I finished Evil Within 2 last weekend and can't help but think back to 2014, I followed the announcement of first game on bloodydisgusting.com, headed by the director Shinji Makami, a name I did not know at the time. Bloody Disgusting was a one stop destination for all things horror and gore in entertainment and here they had covered this game extensively. Over the next few months, I learnt of the character and enemy designs from Evil Within and was quite impressed and curious about the game. At the time, it looked like a straightforward survival horror game.
I was excited for the game, but was only able to play it a few years later. Surprisingly, the game was intense with an amazing story and characters and had way more psychological elements to the horror.
Sebastian Castellanos, his partner Joseph Oda, and Junior Detective Juli Kidman are called to investigate the scene of a mass murder at Beacon Mental Hospital in Krimson City. The three are pulled into an unreal world, which we later find out is the result of the STEM powered by the mind of the Ruvik. Over the course of the game, we battle with Sebastian's inner demons as well as monsters from the game, psyches of other patients, who were trapped in the world as well. The use of a reality shaped by the mind as an alternate to our own was quite interesting. The game shows of many physics defying elements that are made possible by the freedom of imagination.
The existence of this alternate reality, made me question how the events play out in the game as it looks that major parts happened in the STEM and yet there are certain events that seem so real, like the part where you escape from the hospital. Ruvik looked to create the STEM to reunite with his dead sister, Laura through his memories. We learn of his tragic past as we traverse through the story and the fact that he was killed by Mobius. We also learn that he plans to use Lucas, another patient trapped in that world and with the power to resist Ruvik, to get back to the real world. Beyond the survival aspect of the horror, the psychological aspect of events in the game add another layer. This is very reminiscent of Inception and raises a question time and again: What is real? If what we can see, feel, touch and experience is reality, then what if these senses are emulated?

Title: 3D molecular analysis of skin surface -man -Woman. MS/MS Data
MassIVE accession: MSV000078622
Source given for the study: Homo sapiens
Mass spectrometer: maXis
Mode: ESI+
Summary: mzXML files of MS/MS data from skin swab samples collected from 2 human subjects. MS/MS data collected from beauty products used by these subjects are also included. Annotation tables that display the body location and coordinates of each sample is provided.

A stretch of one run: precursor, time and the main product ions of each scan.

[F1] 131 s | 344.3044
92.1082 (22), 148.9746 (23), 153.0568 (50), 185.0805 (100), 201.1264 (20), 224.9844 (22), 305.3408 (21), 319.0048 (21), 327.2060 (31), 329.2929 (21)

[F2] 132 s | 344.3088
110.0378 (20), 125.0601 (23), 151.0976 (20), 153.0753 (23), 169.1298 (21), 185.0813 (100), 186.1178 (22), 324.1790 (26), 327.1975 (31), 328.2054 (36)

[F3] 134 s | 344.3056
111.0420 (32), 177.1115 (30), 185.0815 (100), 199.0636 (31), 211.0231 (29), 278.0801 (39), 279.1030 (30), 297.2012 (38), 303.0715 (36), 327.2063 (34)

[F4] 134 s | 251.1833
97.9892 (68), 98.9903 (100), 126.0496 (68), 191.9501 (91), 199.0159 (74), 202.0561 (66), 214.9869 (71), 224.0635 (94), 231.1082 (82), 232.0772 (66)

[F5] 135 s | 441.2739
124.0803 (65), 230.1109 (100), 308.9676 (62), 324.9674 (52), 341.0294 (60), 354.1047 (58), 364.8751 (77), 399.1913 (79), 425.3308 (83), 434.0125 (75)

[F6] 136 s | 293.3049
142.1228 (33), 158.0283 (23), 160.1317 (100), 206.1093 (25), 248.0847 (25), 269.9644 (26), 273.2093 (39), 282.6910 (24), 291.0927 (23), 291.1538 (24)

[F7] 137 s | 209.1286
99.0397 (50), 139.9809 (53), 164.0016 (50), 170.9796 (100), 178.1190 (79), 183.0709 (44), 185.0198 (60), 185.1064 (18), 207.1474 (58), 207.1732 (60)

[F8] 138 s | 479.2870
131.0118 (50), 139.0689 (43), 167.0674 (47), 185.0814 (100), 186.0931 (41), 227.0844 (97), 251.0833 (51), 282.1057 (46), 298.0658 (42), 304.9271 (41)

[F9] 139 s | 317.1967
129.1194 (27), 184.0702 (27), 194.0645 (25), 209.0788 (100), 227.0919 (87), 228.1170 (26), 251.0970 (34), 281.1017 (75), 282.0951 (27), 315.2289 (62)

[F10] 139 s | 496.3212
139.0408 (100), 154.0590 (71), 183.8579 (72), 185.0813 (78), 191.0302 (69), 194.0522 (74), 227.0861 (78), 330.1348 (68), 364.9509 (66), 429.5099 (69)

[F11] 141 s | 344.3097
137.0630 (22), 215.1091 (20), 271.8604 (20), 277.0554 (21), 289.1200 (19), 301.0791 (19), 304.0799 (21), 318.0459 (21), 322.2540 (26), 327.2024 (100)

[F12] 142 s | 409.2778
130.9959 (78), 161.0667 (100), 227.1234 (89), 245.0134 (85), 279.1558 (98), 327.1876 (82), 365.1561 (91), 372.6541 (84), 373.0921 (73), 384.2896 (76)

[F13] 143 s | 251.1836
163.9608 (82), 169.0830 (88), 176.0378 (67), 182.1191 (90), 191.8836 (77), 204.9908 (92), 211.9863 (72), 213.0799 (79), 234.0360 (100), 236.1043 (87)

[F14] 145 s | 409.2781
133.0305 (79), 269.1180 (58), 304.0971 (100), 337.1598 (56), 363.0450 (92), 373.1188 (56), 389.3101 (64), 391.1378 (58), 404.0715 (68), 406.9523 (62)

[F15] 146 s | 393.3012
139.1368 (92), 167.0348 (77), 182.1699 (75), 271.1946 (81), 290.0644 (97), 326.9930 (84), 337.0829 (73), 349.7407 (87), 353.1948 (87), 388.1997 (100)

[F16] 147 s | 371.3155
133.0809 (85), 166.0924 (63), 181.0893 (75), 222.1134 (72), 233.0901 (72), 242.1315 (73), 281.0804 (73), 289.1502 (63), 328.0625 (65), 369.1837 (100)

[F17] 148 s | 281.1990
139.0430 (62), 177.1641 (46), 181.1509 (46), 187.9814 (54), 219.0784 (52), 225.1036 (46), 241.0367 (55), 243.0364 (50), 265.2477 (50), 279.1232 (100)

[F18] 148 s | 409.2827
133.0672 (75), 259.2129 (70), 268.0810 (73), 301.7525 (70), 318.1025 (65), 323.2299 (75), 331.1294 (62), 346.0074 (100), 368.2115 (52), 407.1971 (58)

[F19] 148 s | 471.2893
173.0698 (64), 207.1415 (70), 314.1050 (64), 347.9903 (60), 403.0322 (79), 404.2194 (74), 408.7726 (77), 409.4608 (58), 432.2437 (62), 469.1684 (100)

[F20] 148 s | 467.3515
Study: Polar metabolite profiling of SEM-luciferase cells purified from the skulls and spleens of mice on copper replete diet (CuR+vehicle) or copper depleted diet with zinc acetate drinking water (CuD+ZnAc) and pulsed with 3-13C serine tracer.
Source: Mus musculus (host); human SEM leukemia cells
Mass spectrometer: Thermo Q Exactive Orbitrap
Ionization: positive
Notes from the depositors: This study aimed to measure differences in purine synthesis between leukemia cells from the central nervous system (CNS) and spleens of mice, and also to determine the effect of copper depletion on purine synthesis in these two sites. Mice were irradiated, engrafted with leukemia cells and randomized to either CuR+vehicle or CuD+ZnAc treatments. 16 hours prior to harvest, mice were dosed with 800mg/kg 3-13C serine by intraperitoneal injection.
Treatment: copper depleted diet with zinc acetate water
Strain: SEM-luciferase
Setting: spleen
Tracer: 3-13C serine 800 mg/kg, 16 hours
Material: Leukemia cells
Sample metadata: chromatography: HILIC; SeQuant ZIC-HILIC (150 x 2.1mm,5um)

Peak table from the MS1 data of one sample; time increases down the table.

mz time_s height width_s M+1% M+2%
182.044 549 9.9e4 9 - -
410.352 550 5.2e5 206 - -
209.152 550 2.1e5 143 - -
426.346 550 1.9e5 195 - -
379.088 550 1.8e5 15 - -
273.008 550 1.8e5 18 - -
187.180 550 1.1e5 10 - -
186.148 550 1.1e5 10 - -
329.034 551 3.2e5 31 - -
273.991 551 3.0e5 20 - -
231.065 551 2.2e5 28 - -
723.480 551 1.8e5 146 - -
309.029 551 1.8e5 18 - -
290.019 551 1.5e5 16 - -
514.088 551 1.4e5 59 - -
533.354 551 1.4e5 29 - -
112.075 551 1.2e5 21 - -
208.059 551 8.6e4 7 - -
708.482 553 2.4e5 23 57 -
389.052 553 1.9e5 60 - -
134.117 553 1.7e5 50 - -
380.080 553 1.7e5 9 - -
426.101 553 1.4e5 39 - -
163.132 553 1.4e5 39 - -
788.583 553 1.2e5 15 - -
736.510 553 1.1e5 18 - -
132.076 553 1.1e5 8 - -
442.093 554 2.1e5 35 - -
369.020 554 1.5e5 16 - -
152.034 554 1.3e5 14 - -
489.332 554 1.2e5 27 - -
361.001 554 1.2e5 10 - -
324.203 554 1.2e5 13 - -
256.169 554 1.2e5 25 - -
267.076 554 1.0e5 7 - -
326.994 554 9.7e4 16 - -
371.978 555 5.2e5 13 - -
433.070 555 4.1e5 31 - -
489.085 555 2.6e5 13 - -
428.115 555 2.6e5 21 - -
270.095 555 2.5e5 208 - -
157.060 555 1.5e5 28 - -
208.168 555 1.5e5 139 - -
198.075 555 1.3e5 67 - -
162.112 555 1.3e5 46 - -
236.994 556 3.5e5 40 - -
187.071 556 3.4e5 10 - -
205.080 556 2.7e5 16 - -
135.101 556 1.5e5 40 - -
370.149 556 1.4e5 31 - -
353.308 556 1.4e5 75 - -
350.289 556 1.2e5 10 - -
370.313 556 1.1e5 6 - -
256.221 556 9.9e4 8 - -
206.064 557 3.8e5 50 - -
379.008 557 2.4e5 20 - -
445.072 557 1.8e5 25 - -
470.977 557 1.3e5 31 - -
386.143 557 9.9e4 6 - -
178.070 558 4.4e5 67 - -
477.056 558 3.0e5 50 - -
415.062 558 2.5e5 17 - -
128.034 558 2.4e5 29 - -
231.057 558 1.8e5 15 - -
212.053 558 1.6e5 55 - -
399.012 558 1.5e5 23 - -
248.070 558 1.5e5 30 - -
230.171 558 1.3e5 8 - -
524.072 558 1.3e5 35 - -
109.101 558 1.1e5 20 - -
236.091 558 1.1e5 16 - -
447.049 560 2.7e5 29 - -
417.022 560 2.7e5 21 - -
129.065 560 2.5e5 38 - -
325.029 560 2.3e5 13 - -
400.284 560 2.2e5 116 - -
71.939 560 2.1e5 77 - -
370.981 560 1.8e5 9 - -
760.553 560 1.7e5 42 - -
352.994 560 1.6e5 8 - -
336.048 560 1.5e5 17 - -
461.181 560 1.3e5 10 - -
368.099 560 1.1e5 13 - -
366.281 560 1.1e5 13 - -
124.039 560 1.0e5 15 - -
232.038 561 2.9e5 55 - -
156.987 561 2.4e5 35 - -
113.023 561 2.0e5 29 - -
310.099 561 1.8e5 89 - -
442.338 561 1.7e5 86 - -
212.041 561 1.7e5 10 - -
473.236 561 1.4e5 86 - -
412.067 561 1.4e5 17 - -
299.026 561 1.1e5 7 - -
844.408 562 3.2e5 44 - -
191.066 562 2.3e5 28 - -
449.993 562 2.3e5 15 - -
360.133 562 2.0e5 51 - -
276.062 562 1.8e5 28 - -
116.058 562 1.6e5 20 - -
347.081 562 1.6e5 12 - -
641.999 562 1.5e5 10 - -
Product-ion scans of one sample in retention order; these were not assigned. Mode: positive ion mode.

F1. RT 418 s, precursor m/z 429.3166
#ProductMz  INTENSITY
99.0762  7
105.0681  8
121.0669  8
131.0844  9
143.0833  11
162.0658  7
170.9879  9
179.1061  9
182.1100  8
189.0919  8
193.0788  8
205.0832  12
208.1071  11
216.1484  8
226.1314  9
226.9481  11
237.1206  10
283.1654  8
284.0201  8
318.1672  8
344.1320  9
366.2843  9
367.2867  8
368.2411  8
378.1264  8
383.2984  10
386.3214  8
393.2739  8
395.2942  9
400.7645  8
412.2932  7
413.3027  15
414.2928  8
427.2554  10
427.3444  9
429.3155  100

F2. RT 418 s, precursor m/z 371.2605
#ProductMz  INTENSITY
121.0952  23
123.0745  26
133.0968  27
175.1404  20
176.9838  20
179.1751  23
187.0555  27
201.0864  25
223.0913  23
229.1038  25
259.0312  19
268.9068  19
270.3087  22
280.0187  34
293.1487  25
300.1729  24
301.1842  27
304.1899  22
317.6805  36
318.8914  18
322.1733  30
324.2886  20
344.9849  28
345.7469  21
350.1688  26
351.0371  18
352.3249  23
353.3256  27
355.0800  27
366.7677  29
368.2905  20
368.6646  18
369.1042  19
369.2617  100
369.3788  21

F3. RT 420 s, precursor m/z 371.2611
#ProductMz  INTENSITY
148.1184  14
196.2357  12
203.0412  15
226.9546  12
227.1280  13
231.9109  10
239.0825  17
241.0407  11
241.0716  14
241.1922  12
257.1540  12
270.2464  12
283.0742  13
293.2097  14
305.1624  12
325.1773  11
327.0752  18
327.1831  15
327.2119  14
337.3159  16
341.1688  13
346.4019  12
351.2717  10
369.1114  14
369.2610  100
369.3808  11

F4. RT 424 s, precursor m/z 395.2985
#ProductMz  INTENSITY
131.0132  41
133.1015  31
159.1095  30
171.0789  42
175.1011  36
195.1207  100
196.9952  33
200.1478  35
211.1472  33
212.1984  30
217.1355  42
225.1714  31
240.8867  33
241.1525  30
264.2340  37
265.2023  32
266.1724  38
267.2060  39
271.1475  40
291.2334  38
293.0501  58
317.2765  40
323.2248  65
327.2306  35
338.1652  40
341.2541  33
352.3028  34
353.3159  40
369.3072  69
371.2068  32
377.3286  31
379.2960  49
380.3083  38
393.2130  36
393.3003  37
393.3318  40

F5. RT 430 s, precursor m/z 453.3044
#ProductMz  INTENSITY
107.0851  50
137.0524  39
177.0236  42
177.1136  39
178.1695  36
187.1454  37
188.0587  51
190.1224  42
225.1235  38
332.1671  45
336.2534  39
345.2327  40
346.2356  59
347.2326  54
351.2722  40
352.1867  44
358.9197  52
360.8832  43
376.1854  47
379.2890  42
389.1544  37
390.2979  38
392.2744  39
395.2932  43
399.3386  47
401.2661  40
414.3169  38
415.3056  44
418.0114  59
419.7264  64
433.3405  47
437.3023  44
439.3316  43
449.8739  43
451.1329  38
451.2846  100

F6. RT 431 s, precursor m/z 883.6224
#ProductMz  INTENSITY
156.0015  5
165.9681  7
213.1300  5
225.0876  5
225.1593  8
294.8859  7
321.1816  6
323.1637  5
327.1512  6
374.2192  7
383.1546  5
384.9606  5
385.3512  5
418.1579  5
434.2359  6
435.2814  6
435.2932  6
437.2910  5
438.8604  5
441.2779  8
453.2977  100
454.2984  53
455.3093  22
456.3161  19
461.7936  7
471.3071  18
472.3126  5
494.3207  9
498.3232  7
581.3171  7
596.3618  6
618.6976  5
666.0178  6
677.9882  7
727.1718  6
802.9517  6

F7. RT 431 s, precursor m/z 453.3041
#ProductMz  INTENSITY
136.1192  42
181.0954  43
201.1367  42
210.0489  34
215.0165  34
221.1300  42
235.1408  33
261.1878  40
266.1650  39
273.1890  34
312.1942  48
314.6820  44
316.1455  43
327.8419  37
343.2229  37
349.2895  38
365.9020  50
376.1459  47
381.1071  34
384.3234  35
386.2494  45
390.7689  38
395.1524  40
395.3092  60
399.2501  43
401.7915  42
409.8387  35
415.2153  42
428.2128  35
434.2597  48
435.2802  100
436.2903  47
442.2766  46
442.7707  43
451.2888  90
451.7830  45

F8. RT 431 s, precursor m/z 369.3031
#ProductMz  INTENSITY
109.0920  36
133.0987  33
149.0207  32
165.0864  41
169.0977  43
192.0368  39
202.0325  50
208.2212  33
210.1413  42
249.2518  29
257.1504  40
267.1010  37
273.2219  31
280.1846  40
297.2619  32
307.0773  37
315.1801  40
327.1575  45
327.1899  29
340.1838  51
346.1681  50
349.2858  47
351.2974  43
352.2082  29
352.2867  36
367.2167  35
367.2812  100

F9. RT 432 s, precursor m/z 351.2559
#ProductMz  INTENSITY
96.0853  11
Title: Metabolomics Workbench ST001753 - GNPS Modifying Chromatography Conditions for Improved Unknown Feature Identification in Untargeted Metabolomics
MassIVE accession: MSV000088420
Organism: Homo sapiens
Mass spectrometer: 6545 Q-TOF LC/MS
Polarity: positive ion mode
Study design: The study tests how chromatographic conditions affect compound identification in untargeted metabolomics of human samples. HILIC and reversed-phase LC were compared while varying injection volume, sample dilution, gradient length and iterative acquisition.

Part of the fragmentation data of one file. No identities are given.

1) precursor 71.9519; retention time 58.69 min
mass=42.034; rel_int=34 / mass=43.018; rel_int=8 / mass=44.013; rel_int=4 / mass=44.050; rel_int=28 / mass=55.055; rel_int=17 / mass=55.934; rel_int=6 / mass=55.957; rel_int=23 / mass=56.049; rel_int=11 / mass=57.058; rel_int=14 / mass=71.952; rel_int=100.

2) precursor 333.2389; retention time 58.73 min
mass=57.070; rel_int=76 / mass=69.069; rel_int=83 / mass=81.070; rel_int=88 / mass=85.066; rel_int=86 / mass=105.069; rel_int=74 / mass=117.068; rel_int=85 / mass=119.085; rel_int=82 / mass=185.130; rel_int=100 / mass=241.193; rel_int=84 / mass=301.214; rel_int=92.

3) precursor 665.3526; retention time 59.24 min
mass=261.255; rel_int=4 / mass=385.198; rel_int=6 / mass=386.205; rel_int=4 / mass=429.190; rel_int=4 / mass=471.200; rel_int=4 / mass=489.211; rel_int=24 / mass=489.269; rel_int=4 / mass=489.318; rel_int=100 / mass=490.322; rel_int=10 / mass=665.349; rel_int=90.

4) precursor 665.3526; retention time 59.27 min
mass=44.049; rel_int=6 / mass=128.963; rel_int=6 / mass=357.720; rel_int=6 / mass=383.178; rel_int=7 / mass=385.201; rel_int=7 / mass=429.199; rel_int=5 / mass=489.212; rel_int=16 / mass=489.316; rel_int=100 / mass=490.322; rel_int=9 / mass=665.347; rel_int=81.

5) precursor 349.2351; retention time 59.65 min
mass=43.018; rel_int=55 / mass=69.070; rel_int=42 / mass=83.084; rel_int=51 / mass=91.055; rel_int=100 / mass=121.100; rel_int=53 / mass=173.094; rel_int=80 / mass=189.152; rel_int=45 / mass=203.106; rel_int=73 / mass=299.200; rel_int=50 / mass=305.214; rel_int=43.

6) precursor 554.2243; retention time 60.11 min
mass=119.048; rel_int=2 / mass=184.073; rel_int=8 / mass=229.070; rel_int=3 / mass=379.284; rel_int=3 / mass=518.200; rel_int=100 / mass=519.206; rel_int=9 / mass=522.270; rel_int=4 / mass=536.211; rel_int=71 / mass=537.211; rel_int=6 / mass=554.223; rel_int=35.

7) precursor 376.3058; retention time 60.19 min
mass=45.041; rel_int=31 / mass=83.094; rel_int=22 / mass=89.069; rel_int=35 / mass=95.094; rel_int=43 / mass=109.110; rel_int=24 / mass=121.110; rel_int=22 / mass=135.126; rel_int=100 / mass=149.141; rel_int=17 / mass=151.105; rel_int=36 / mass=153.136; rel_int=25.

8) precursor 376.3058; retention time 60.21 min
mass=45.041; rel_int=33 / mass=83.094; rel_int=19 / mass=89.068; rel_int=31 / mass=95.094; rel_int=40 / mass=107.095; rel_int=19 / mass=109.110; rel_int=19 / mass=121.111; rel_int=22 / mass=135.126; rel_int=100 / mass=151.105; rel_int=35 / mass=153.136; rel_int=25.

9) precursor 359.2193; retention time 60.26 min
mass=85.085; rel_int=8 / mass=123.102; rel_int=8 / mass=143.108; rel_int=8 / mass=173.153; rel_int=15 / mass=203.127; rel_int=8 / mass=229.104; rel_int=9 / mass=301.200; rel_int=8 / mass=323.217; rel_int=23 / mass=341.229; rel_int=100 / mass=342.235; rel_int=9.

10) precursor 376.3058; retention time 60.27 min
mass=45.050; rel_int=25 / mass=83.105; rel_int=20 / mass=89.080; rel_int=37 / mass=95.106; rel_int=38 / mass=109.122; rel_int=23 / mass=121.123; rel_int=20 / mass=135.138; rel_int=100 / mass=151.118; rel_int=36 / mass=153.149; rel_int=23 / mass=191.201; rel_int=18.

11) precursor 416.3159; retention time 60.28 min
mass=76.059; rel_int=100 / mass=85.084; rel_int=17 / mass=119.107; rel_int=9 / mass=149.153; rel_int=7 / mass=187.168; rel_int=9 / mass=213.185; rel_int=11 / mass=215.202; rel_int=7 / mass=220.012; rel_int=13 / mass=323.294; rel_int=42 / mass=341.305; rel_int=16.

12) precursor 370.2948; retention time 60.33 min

You may wonder why I am talking so much about the first game when this article is about Evil Within 2. It is because I never got a chance to discuss the game before. Also I love how interwoven the narrative of the second game is to the first game. I love the fact that one of the final boss battles involve fighting the monsters from the first game, a nod to it as well as a look into the psyche of Sebastian and his fears.
When we meet Sebastian in the second game, he is drunk and a broken man, aged beyond his years. It has been three years since the first game and while Sebastian is coping with his reality, Kidman reaches out to him and tells him that his daughter is alive and stuck in another STEM simulation.
The Evil Within 2 serves as a better sequel than Last of Us 2 as we see Sebastian's character evolve through the course of the story. I had made sure to get all the photo slides for the projector in Sebastian's office and through it, I was able to get a better understanding of Sebastian's psyche. Here is a man who had been through hell and back and he had let his fears control him. The figurative killing of the Sebastian trapped in Beacon Hospital served as a proper resolution of his personal arc. I understand this was an optional quest in the game, but to me, it served as part of the main story. Sebastian made peace with his inner demons and now he could be with his daughter.
Evil Within 2 is a brilliant game and I am glad I got to experience Sebastian's journey. When I finished played Evil Within, it reminded a lot of Last of Us in the gameplay. The stealth and the zombies were very reminiscent of that game. However, I found that this was not the case in Evil Within 2. The semi-open world setting allows you to approach objectives in any route you want and ignore encounters altogether. It made for an interesting approach through certain areas. Overall, I enjoyed every minute through the game. In this time of huge open world games with a load of side quests, it is good to experience a focused single player narrative driven story.